En Español

Q. Who is Mr. Smarty Plants?

A: There are those who suspect Wildflower Center volunteers are the culpable and capable culprits. Yet, others think staff members play some, albeit small, role. You can torture us with your plant questions, but we will never reveal the Green Guru's secret identity.

Help us grow by giving to the Plant Database Fund or by becoming a member

Did you know you can access the Native Plant Information Network with your web-enabled smartphone?


Ask Mr. Smarty Plants

Ask Mr. Smarty Plants is a free service provided by the staff and volunteers at the Lady Bird Johnson Wildflower Center.

Search Smarty Plants
See a list of all Smarty Plants questions

Please forgive us, but Mr. Smarty Plants has been overwhelmed by a flood of mail and must take a break for awhile to catch up. We hope to be accepting new questions again soon. Thank you!

Need help with plant identification, visit the plant identification page.

rate this answer
1 rating

Sunday - August 01, 2010

From: Waco, TX
Region: Southwest
Topic: Trees
Title: Registered/patented pecan by Foster W. Fort
Answered by: Nan Hampton


Hello, we own a historic house museum once owned by the Fort family of Waco, and have learned that Foster W. Fort developed a type of pecan tree and had an orchard somewhere here around Waco (possibly in Downsville), and that these pecans are/were grown no where else. That is all the information from the family history that we can find. I am guessing he developed the tree/hybrid? around 1890-1920. He patented a nut cracker around 1907-1914. Do you know how we can find out if this species was registered/patented? I am currently researching where the original Fort family land was located outside of Waco, and hoping to find some trees. I just have no idea of where to start looking for registered(?) breeds of pecans. Thank you.


After a bit of research, I learned that prior to the Plant Patent Act of 1930 it was not possible to patent a plant variety.  This act, under 35 U.S.C. § 161, reads: “Whoever invents or discovers and asexually reproduces any distinct and new variety of plant, including cultivated sports, mutants, hybrids, and newly found seedlings, other than a tuber propagated plant or a plant found in an uncultivated state, may obtain a patent therefor, subject to the conditions and requirements of this title.” Then, in 1970 the Plant Variety Protection Certificate (rather than a patent) was created for sexually produced plants.  The code (7 U.S.C. § 2402(a) reads: “[t]he breeder of any sexually reproduced or tuber propagated plant variety (other than fungi or bacteria) who has so reproduced the variety … shall be entitled to plant variety protection for the variety, subject to the conditions and requirements of this chapter, if the variety is” new, distinct, uniform, and stable.  You can read more about the Plant Variety Protection:  An Alternative to Patents.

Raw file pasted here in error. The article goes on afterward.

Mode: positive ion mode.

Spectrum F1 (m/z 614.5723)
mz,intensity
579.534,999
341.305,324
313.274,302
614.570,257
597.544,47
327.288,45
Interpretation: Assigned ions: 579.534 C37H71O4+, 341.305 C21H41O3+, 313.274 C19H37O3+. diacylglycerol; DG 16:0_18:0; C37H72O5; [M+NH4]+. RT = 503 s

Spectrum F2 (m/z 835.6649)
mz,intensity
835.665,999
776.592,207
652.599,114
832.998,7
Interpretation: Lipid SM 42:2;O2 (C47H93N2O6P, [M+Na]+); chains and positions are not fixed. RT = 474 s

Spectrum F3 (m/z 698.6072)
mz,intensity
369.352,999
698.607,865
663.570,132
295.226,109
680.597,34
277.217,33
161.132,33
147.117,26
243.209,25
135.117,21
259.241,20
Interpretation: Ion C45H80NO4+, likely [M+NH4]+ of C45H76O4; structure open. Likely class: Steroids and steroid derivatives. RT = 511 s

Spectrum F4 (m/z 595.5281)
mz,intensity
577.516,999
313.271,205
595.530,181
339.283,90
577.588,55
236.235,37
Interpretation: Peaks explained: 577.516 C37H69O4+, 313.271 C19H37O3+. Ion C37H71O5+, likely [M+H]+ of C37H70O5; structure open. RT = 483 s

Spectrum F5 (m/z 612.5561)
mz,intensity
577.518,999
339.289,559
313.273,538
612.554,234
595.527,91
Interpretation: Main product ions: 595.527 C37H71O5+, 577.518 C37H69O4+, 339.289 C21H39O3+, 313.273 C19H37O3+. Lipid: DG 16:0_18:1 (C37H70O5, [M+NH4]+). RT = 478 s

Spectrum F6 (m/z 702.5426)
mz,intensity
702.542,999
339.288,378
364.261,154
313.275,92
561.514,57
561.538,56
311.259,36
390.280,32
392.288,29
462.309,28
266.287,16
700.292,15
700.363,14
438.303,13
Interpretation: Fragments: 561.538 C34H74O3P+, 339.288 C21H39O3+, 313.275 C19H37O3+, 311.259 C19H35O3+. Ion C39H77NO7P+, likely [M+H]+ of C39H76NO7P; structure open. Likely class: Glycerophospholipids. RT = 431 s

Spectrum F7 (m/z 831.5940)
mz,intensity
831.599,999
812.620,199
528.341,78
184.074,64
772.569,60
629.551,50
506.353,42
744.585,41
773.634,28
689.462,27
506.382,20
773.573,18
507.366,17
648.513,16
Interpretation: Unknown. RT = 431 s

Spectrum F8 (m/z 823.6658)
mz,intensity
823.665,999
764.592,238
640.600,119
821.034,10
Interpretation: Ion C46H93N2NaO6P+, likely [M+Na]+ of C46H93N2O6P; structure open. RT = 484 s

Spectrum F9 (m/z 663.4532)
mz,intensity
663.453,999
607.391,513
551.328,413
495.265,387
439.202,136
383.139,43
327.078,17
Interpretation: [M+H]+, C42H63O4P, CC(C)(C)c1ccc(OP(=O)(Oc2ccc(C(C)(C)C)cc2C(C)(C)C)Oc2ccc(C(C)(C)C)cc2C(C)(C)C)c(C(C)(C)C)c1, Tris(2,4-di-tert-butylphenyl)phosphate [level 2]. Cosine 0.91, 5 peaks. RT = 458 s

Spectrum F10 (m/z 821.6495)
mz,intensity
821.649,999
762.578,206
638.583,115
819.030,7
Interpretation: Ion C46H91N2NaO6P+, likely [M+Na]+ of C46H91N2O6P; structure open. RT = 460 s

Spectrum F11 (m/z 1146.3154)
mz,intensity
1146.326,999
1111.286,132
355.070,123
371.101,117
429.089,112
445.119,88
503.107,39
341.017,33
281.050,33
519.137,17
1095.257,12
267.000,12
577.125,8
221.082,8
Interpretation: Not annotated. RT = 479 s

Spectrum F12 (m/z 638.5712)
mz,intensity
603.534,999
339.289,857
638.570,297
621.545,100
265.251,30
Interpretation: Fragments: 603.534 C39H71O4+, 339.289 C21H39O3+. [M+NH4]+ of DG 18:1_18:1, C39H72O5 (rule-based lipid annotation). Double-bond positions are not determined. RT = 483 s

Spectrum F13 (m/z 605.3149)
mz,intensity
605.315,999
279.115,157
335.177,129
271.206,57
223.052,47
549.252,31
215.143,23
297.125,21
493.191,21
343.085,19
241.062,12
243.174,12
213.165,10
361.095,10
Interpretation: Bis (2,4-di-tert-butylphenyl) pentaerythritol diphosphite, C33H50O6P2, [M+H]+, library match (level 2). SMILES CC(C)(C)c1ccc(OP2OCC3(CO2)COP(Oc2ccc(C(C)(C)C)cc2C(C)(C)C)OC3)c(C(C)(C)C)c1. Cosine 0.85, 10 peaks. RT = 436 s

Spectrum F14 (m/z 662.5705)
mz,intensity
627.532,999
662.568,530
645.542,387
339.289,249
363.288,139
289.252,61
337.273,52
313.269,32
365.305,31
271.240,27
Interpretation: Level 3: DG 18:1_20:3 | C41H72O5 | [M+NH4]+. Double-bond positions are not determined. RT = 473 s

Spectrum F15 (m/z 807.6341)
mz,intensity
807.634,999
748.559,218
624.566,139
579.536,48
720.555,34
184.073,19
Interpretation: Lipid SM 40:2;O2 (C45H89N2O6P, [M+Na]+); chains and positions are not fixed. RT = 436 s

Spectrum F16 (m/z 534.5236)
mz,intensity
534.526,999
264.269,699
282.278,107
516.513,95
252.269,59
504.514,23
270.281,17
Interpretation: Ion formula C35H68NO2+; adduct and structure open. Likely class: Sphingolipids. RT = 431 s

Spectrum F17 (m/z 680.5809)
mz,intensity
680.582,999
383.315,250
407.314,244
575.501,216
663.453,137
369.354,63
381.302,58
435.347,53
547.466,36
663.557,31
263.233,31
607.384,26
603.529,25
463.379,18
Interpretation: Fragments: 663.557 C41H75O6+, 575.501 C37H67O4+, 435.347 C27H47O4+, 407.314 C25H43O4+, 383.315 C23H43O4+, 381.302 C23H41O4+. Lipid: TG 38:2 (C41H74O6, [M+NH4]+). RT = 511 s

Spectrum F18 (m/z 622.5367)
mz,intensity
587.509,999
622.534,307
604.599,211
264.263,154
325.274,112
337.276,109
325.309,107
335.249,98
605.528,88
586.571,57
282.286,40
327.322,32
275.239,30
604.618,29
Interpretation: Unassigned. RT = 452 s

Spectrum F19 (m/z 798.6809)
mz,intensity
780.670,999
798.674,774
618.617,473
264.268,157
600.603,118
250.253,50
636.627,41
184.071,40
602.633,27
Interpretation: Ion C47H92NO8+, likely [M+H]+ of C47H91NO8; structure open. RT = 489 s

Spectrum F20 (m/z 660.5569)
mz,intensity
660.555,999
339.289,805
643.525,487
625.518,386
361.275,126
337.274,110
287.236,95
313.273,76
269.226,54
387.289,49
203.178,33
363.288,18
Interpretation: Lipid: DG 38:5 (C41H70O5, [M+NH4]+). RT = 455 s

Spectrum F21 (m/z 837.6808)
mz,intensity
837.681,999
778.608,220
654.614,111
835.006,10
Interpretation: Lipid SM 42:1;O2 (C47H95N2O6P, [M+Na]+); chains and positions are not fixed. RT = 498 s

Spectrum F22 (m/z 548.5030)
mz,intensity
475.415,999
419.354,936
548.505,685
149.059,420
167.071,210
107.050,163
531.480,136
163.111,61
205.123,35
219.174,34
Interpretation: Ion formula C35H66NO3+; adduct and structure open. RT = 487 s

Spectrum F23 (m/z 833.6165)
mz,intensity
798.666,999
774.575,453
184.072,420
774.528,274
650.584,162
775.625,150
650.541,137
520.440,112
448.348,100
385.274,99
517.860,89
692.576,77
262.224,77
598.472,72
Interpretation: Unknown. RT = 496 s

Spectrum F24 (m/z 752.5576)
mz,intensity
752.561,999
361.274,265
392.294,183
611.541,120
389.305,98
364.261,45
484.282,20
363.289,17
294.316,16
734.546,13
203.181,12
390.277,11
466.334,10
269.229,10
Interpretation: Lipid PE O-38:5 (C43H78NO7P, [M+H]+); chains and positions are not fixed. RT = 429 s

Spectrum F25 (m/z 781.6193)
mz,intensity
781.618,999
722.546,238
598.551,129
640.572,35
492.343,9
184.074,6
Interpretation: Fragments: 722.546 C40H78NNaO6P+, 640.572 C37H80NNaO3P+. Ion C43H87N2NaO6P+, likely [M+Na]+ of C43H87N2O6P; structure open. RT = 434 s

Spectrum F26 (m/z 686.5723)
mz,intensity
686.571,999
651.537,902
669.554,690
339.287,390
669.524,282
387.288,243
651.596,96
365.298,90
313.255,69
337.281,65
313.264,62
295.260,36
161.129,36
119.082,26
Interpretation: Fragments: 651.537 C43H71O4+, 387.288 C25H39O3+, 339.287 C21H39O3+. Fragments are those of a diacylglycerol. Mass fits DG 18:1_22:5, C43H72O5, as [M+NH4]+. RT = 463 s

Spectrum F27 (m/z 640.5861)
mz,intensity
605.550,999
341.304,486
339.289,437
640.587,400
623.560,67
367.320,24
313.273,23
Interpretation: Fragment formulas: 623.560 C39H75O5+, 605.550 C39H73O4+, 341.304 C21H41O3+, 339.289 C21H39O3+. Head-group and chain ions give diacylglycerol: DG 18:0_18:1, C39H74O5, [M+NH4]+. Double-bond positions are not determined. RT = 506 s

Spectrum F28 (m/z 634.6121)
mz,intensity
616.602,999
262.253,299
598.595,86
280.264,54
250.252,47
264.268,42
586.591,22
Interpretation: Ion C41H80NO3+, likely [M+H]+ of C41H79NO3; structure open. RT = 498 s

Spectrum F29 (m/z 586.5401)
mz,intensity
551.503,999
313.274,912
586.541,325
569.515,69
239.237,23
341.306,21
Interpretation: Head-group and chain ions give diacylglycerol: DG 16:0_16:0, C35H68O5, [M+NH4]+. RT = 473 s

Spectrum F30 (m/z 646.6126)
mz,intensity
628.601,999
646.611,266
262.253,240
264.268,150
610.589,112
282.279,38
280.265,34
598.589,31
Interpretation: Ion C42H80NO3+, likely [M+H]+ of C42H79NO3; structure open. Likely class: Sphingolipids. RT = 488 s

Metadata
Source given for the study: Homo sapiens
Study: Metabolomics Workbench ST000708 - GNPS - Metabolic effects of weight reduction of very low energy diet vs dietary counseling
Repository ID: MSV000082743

What this means for you is that Foster W. Fort could not have had a patent on his particular type of pecan tree in the late 1800s or early 1900s.

You might try contacting pecan growers organizations to see if they have any knowledge of this particular pecan variety.  Here are a few possibilities for such contact: Texas Pecan Growers Association, National Pecan Shellers Association (NPSA), Pecan Kernel from Texas Cooperative Extension/Texas A&M University System.  The Handbook of Texas Online has an article about the pecan industry in Texas with a bibliography that might be helpful to you.

Finally, your best bet might be to get in contact with L. J. Grauke at the Pecan Breeding & Genetics, Agricultural Research Service, U. S. Dept. of Agriculture, 10200 FM 50, Somerville, TX 77879 who have online the Pecan Cultivar Index.  You can find his contact information (telephone number and e-mail address) there.


More Trees Questions

Small tree to plant with high bush blueberry plants
May 13, 2008 - Dear Mr. Smarty Plants, I have four wonderful new highbush blueberry plants. I like to plant a native tree nearby to accent them, but cannot find a suitable one. I'd like a tree that is not going ...
view the full question and answer

Damage to Pine Tree on Cape Cod, MA
June 11, 2013 - My pine tree on Cape Cod has bark that is perforated with holes covering the entire tree. Bark can be removed by hand. Looks dead. What did this?
view the full question and answer

Decline of pollinating bees around Mexican plums
March 19, 2007 - Dear Dr. Smarty Plants While out working in my yard (about nine miles southwest of the Wildfower Center) this morning, I became aware that there was no sound of bees buzzing. I checked our Mexica...
view the full question and answer

Proper watering of cedar elm trees in Sachse, TX
August 15, 2008 - I've just planted two Cedar elm trees in clay soil, each about four inches in diameter, and I want to water them correctly. I'm aware that too much water can be bad as well as too little water. I ...
view the full question and answer

Edible forest garden for northern Minnesota
March 07, 2014 - I am planning an edible forest garden for northern Minnesota. Can you suggest a list of plants that are native to this area. We are in zone 3a or 3b. Thank you!
view the full question and answer

Support the Wildflower Center by Donating Online or Becoming a Member today.
© 2016 Lady Bird Johnson Wildflower Center